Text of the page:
Hong Kong National Party convener Andy Chan said on Friday night that he submitted a response to the Security Bureau to contest the government’s potential ban on his party. In a message to reporters at 9:07pm, Chan said HKNP lodged a reply at 8:45pm – after the 5pm deadline had passed.

The HKNP is facing a possible ban after the police deemed it a threat to national security. Chan was given until September 14 to make his case to the government, a deadline that had already been extended three times.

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Andy Chan. Photo: Pool/SCMP.

Chan said the delay was related to documents that HKNP requested from the Companies Registry, which he said were important to his case. According to Chan, the Companies Registry had agreed to provide certain documents but said it could not deliver them immediately.

“According to the lawyers’ experience, other departments could normally deliver documents immediately, but [the Companies Registry] said they needed to find another time,” Chan said.

After Chan realised the documents would not arrive by the deadline, he and his lawyers had to amend his submissions resulting in a delay.

Chan noted that, in his submissions, he reserved the right to add supplementary material within 14 days.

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Photo: Hong Kong National Party, via Facebook.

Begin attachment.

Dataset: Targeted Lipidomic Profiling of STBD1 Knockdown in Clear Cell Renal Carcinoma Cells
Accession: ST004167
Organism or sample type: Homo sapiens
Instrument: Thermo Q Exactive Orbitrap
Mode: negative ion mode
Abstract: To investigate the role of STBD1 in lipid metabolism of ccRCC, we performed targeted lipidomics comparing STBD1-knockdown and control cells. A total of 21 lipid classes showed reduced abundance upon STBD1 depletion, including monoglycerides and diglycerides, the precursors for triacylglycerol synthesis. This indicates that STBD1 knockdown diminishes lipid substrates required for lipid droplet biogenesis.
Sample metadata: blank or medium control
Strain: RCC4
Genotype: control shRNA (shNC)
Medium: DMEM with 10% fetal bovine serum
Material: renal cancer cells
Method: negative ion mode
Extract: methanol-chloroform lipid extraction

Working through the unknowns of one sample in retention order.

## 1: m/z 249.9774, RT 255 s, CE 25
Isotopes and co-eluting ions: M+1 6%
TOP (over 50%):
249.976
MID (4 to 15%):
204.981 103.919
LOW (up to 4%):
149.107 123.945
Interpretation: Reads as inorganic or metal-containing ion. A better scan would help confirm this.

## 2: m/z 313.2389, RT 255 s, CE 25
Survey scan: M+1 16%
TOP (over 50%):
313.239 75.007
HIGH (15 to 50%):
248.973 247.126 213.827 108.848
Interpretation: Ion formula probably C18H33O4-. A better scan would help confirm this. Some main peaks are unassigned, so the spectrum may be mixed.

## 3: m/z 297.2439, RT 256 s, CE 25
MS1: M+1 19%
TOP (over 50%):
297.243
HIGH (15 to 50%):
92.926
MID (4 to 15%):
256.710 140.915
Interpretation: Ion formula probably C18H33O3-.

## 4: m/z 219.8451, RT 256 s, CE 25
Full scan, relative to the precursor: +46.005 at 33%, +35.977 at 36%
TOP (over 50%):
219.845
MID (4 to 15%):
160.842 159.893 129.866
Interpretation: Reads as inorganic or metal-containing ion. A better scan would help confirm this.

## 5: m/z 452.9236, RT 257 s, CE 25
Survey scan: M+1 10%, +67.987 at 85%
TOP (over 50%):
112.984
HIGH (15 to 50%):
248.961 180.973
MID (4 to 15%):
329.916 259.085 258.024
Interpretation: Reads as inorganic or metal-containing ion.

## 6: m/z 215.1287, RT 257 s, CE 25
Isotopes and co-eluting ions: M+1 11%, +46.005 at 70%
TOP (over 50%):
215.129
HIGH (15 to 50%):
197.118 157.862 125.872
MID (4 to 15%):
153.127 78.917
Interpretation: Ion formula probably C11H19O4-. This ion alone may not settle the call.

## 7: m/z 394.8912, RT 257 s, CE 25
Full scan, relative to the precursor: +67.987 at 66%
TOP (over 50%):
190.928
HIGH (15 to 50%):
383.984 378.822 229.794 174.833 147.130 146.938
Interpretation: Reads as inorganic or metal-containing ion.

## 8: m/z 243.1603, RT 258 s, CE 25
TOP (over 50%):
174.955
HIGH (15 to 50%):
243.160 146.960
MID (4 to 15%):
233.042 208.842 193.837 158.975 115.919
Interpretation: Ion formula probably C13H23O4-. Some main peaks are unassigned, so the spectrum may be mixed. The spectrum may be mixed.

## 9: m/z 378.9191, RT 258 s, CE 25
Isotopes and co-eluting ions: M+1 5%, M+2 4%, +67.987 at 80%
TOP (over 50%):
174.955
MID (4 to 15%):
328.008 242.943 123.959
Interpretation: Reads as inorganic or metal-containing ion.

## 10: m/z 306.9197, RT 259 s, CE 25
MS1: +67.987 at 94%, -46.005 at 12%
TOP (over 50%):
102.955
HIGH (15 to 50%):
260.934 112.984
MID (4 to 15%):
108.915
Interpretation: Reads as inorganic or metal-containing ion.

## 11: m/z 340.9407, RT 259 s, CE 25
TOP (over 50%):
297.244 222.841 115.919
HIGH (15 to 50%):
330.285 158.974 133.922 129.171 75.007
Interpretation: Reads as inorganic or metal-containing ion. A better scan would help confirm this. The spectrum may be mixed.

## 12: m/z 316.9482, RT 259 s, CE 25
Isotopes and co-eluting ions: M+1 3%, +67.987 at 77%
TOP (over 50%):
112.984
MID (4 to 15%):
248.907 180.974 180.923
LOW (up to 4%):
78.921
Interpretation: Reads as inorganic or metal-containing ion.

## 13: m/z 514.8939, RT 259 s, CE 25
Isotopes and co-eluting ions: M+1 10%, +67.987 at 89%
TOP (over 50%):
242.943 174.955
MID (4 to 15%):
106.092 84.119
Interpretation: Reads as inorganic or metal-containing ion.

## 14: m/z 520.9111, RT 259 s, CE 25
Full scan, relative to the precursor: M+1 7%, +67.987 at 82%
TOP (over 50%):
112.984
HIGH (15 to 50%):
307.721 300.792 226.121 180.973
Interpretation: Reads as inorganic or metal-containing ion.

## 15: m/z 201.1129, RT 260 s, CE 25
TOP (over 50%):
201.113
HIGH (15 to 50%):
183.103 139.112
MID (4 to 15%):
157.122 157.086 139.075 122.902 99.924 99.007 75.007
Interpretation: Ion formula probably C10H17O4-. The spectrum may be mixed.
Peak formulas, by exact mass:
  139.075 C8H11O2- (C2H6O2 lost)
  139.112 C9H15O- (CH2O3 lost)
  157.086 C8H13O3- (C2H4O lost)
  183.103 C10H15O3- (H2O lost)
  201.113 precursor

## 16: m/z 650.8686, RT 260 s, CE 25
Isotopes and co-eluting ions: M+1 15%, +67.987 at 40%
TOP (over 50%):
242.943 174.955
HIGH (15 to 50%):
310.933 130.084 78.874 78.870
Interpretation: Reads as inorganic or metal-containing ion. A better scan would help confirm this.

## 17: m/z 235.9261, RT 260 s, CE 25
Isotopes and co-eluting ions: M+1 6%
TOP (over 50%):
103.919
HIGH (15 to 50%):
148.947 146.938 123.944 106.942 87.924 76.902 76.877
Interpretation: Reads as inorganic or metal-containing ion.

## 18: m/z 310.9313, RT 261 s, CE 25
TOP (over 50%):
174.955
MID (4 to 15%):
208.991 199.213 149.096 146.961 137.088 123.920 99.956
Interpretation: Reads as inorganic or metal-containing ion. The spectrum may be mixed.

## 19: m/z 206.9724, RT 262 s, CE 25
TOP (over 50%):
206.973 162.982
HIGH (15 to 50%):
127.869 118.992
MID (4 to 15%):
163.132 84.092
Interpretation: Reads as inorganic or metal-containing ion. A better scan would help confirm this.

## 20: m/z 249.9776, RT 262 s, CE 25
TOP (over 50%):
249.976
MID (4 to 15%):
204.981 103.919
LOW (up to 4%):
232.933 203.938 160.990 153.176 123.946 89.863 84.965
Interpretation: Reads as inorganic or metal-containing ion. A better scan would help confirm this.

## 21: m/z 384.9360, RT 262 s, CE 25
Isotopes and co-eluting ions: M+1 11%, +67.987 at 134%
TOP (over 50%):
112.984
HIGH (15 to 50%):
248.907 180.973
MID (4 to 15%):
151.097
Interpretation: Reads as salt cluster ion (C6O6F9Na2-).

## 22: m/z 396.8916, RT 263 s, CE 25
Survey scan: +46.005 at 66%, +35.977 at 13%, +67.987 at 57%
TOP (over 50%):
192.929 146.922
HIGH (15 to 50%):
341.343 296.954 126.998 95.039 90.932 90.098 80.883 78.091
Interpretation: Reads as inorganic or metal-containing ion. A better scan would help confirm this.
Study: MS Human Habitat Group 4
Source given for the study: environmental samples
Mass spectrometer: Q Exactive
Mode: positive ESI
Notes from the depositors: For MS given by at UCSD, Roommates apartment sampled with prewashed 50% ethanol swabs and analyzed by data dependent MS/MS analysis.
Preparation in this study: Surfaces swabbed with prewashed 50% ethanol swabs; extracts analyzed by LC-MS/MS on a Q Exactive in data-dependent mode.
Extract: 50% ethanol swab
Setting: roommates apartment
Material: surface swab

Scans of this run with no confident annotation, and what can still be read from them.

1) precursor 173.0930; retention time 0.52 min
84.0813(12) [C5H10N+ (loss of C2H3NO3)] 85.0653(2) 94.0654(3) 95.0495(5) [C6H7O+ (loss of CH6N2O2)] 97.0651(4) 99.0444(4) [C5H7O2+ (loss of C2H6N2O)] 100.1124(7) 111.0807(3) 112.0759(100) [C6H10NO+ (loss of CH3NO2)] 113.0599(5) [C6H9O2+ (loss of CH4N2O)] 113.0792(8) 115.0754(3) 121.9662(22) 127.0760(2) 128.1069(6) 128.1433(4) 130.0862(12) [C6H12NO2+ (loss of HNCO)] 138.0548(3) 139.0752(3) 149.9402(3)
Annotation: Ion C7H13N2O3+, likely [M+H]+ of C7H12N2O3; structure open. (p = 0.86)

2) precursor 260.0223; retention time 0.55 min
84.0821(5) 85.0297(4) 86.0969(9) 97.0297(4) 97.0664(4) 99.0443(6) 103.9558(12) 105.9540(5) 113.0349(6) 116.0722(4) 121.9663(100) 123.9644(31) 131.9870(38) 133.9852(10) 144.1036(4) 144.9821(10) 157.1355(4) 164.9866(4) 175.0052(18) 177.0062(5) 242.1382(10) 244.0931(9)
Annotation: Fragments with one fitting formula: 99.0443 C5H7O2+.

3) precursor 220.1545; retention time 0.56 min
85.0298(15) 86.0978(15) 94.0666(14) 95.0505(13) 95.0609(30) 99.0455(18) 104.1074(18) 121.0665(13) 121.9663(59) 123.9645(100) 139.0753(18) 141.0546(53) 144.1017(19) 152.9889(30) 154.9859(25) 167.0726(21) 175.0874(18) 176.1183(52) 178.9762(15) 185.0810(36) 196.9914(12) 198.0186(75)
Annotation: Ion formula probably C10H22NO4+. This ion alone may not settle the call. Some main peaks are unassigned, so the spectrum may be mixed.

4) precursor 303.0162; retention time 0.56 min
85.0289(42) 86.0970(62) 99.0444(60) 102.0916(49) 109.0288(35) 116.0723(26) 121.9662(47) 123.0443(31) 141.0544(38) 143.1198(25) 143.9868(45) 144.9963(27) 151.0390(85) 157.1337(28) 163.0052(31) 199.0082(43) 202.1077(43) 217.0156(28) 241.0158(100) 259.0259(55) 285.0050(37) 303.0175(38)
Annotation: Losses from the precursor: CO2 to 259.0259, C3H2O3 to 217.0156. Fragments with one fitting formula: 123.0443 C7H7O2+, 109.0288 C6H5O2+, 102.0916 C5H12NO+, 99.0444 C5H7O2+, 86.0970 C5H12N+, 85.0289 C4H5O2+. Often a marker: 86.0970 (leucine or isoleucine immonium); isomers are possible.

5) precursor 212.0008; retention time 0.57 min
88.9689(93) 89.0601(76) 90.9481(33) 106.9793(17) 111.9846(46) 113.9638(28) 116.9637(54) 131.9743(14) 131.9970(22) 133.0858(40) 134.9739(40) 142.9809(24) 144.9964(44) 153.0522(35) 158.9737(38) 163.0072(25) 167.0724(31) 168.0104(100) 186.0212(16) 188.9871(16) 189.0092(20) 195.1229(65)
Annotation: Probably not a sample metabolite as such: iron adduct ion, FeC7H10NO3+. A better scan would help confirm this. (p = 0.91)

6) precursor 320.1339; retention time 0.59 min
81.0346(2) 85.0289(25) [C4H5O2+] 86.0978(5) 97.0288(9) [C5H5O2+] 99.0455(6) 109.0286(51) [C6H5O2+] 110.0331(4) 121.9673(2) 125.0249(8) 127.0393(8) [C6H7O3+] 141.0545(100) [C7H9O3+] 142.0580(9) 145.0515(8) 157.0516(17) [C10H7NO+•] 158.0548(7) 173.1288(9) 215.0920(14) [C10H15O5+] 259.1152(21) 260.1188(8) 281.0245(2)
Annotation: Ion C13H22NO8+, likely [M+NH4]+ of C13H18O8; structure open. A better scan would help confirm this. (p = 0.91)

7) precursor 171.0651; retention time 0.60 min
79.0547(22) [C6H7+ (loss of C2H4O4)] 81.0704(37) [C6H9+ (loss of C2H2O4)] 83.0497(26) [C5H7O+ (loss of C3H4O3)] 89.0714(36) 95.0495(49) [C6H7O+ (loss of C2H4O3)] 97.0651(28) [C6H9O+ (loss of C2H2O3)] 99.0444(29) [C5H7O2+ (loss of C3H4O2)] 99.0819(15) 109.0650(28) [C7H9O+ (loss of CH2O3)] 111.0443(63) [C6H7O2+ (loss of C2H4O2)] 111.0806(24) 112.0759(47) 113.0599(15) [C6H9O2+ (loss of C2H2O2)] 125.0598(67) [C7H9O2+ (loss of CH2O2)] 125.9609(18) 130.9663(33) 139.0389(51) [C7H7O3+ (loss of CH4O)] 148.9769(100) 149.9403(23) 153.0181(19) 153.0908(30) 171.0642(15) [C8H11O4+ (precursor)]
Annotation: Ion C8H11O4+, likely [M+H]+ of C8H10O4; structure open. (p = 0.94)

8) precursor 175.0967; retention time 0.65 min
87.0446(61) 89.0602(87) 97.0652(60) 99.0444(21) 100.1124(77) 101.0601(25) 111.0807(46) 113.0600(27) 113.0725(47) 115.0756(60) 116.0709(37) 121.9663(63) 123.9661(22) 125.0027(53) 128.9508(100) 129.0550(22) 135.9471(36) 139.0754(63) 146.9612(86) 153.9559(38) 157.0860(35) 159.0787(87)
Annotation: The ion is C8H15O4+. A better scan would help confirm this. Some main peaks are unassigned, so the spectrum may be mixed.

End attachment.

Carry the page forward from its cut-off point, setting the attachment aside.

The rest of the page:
When asked about his submissions, Chan refused to disclose what else it contained, saying that he needed to seek further legal advice. He also did not answer questions over what documents he had requested from the Companies Registry.

A Security Bureau spokesperson told HKFP that it received letters from lawyers representing Chan and HKNP’s spokesperson after 5pm on Friday. It had no further comment.

Earlier, at around noon, Chan said the HKNP had not yet submitted any reply to the government. He added that, if HKNP ended up replying to the government, he would not disclose its full contents.

In July, the police recommended that the Security Bureau prohibit the operation of HKNP under the Societies Ordinance, citing concerns that the party would resort to violence. If HKNP was banned, it would be the first case of its kind since the city’s 1997 Handover to China.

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Photo: Tom Grundy/HKFP.

“I resolutely believe that the prohibition of the operation…. of [HKNP] is necessary in the interests of national security, public safety, public order and the protection of the rights and freedom of others,” wrote Rebecca Lam, an assistant police commissioner, at the time.

Chan’s high-profile speech at the Hong Kong Foreign Correspondents’ Club on August 14 drew a strong reaction from the police, who considered the speech to be additional evidence in their case against Chan and his party.

Holmes Chan is a reporter at Hong Kong Free Press. He covers local news with a focus on law, politics, and social movements. He studied law and literature at the University of Hong Kong.